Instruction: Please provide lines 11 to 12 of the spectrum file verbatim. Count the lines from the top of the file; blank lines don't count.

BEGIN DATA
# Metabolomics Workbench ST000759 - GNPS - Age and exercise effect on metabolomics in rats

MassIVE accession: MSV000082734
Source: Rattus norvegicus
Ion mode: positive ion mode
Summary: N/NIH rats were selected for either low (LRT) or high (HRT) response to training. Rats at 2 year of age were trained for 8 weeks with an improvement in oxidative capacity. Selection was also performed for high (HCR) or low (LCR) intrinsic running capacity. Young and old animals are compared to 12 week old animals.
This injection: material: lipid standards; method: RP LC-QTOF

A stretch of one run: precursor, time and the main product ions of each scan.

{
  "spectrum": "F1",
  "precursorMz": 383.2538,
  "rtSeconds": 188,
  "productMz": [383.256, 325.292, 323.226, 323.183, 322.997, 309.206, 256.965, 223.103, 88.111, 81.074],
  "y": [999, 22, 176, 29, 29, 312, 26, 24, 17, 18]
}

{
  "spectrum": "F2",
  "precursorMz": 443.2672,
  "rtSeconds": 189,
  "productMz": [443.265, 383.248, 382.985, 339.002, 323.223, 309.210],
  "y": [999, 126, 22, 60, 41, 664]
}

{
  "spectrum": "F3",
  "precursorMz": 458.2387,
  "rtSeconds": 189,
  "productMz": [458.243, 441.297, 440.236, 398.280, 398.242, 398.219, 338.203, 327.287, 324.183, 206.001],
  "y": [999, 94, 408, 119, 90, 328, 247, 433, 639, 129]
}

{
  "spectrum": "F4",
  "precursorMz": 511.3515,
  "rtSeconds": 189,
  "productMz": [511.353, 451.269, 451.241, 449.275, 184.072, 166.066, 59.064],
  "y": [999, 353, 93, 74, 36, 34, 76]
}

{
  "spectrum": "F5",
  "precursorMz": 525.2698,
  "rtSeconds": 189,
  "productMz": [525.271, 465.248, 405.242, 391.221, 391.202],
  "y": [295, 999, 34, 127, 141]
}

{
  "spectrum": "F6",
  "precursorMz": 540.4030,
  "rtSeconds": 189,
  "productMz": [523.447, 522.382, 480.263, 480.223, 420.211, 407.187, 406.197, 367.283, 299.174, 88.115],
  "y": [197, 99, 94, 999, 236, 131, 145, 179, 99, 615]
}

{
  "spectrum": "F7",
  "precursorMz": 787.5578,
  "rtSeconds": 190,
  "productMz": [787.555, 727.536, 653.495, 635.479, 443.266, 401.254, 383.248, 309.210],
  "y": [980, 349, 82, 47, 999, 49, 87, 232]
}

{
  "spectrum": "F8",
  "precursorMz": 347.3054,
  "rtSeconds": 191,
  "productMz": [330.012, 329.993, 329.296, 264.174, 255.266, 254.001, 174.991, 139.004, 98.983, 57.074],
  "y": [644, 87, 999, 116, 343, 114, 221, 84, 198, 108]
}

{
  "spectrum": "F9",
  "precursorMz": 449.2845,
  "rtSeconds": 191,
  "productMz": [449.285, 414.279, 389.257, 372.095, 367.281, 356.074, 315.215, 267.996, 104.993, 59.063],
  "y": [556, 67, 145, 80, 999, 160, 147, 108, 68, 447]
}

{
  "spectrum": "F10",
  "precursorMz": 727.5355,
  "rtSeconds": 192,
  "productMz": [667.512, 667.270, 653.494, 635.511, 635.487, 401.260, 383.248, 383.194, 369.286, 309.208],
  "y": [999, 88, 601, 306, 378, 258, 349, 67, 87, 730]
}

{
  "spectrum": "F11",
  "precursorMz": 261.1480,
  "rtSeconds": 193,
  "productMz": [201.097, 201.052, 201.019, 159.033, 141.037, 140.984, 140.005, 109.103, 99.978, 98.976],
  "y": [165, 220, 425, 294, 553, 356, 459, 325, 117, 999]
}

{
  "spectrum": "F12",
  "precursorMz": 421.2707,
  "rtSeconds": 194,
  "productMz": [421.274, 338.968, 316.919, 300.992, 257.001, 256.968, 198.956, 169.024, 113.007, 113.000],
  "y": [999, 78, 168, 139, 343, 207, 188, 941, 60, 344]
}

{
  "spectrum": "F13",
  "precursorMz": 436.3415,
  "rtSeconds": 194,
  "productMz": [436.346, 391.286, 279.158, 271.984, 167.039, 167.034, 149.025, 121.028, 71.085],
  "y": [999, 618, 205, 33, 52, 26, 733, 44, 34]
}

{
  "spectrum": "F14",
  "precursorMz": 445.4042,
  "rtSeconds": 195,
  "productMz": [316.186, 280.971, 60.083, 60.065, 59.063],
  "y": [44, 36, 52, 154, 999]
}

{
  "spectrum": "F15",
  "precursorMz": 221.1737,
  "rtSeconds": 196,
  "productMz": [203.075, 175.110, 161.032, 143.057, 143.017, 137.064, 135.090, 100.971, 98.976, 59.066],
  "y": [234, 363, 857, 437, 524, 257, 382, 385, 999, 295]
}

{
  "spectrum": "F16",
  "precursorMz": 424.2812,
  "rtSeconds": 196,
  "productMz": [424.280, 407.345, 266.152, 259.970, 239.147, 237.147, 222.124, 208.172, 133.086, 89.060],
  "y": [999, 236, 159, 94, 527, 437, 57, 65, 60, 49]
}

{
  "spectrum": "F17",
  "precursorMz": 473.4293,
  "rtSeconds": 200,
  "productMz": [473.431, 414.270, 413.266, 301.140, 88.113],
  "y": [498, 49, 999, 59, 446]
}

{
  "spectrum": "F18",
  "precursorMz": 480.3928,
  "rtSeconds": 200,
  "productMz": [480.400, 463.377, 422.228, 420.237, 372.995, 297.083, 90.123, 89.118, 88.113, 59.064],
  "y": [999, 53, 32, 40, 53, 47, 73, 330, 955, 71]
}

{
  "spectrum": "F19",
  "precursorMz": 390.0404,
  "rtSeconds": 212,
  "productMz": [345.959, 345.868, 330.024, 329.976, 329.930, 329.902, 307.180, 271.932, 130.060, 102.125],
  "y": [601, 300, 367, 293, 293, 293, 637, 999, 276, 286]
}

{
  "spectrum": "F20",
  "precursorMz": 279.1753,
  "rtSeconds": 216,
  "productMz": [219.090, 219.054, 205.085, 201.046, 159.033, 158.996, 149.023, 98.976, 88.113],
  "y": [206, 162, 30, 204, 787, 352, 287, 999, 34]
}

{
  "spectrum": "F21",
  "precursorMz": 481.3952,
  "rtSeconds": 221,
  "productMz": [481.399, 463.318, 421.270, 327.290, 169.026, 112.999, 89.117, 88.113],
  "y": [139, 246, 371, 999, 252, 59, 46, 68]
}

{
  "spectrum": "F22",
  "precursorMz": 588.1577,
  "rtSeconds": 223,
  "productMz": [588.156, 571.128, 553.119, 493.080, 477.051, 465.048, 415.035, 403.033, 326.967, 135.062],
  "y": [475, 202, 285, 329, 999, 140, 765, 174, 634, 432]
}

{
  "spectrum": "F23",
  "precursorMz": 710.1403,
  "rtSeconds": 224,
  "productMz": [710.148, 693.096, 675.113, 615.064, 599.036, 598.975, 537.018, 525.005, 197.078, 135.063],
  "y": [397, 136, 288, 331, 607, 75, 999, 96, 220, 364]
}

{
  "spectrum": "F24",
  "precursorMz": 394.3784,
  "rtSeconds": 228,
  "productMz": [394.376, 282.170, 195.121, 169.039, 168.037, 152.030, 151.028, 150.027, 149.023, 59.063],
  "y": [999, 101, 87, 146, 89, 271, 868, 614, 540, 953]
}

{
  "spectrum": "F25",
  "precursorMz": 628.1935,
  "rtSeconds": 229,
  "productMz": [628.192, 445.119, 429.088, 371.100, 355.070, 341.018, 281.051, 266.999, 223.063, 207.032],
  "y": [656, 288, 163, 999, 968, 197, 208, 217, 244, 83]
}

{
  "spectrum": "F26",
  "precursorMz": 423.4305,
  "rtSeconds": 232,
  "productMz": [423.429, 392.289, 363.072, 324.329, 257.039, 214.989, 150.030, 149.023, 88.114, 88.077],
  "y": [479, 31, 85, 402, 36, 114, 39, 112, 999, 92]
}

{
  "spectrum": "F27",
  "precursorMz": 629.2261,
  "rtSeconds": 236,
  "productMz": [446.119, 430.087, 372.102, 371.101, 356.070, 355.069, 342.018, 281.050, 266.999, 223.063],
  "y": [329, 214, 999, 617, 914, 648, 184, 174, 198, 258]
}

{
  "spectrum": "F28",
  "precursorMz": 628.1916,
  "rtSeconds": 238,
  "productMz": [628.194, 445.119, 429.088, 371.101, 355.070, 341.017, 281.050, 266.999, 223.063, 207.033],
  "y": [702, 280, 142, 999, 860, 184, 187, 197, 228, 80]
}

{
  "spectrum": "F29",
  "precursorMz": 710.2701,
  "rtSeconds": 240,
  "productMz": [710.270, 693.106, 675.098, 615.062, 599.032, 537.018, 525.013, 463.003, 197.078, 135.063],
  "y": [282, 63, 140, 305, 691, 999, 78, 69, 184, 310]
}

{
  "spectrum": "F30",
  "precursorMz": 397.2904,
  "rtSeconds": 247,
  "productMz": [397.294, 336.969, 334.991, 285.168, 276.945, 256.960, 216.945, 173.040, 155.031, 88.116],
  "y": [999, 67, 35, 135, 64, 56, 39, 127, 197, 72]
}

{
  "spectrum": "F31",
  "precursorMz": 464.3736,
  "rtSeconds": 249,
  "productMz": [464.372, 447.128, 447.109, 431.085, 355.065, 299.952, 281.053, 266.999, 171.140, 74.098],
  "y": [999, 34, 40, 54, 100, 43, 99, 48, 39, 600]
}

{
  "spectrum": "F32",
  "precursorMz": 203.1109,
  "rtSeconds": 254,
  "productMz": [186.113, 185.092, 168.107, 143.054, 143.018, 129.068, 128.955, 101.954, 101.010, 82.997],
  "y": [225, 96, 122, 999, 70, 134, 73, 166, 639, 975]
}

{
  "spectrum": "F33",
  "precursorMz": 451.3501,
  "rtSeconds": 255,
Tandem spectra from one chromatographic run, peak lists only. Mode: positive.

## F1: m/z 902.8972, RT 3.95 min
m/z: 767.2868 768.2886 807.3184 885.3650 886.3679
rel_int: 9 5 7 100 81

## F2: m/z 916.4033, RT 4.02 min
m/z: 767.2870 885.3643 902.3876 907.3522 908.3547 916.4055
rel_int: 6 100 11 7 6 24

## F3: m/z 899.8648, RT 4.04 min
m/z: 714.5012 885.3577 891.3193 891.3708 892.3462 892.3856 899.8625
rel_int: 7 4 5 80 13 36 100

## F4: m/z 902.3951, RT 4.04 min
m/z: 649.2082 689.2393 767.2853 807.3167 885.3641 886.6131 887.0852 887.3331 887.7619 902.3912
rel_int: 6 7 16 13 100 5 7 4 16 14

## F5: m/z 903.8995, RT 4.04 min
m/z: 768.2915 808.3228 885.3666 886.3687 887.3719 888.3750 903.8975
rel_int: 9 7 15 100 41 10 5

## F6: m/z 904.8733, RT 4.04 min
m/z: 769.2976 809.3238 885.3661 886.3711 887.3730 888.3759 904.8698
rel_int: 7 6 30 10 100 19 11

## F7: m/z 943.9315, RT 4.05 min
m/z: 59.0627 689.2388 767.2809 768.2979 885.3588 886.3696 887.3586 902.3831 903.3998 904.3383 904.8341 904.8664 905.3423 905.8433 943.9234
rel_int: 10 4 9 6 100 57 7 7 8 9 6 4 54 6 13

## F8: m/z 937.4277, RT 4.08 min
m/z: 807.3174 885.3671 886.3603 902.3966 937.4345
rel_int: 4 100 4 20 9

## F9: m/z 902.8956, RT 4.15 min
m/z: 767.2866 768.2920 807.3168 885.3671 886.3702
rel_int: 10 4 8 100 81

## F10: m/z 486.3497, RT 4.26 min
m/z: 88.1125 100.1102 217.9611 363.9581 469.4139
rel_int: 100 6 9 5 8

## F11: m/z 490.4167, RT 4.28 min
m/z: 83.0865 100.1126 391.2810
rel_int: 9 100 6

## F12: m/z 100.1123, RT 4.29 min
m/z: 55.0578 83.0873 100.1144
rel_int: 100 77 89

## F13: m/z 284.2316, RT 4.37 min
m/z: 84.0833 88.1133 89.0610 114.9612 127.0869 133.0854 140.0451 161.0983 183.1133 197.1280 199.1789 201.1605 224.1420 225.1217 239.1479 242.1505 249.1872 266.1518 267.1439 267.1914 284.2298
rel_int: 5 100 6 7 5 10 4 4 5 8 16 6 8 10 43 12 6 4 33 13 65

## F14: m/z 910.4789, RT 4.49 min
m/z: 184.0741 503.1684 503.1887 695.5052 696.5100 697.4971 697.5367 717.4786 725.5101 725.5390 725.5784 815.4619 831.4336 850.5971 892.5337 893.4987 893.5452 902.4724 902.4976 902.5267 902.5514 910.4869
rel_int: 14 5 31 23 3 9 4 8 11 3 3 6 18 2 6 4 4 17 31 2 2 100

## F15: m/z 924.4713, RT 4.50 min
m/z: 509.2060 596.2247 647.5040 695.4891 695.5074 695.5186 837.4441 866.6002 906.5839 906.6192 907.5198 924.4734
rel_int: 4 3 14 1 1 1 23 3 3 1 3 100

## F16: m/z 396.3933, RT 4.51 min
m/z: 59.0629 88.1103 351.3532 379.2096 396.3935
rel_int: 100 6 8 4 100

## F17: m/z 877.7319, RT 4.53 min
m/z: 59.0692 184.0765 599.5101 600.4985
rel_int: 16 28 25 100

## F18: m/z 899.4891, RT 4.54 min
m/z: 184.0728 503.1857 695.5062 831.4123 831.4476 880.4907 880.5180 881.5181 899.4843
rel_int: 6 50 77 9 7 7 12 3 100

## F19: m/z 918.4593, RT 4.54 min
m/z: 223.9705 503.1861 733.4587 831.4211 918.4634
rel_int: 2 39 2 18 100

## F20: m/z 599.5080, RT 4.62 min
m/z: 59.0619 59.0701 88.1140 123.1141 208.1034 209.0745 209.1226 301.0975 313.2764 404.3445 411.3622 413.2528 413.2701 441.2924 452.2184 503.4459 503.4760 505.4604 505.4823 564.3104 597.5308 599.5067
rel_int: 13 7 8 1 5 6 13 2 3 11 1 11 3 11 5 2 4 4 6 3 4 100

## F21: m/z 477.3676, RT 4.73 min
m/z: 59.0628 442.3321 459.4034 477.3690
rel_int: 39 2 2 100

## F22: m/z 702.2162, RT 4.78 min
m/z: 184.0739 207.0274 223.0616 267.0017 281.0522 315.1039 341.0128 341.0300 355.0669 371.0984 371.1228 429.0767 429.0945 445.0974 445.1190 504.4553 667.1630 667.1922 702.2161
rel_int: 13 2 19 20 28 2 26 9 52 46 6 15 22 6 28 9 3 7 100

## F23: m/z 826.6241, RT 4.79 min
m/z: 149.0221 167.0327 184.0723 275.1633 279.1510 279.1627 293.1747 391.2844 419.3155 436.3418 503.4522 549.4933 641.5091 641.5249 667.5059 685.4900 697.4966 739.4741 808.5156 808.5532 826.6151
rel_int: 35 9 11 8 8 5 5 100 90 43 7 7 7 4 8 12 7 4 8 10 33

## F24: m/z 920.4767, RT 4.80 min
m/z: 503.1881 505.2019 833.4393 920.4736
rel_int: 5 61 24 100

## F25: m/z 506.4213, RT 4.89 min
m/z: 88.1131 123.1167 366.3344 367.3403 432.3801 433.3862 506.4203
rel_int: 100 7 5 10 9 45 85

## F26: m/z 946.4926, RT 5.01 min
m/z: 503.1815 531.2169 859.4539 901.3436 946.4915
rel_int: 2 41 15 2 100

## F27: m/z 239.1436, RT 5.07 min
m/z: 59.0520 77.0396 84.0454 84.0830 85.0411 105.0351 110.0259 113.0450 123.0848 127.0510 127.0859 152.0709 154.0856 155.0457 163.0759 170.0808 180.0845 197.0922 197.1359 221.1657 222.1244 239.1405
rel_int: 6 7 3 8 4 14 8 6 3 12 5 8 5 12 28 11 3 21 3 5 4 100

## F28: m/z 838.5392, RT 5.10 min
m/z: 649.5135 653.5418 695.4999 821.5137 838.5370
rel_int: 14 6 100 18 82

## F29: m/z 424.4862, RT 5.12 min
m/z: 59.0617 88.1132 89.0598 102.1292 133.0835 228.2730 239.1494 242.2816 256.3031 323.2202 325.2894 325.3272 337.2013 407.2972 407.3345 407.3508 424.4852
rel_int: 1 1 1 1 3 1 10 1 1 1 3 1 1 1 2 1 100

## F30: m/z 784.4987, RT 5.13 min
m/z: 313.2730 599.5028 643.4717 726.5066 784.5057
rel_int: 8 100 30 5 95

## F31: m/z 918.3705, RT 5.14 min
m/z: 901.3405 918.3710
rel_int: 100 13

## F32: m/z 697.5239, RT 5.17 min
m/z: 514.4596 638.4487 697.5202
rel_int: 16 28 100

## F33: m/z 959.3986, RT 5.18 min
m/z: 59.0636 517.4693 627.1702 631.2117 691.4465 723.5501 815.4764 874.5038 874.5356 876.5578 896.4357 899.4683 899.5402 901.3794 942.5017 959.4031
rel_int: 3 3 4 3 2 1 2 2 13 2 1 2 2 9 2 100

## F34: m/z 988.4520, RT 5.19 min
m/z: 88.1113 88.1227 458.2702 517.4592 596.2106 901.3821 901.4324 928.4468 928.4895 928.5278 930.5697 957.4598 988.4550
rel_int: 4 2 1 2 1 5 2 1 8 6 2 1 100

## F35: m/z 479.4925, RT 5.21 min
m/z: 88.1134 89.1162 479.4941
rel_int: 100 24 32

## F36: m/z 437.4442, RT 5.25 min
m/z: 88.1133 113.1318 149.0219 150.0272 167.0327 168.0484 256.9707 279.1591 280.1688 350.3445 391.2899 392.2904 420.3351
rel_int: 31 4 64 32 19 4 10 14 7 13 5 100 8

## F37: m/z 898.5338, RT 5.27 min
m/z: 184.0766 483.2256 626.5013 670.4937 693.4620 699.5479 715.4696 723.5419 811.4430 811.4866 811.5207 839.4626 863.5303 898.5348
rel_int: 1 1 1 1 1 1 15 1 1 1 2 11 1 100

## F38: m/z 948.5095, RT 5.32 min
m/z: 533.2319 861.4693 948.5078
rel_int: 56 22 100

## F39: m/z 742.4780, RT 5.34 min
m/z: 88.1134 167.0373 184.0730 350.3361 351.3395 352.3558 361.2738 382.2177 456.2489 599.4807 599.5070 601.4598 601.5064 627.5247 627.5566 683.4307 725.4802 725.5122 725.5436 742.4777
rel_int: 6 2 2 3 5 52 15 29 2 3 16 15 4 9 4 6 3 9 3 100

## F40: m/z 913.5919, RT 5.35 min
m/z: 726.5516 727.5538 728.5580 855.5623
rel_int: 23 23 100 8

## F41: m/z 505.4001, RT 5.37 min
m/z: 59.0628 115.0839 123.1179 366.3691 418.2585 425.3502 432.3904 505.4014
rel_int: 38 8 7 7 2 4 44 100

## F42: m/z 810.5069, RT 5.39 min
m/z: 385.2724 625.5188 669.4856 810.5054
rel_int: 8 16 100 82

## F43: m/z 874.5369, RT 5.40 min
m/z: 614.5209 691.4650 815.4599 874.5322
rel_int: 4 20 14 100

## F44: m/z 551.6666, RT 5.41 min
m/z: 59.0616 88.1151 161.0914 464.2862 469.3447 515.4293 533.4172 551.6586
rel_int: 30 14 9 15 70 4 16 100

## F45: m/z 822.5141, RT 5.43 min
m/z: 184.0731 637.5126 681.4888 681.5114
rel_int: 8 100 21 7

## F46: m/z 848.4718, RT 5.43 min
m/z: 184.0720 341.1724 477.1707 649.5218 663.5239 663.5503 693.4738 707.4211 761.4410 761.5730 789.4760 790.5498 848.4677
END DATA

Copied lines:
  "rtSeconds": 188,
  "productMz": [383.256, 325.292, 323.226, 323.183, 322.997, 309.206, 256.965, 223.103, 88.111, 81.074],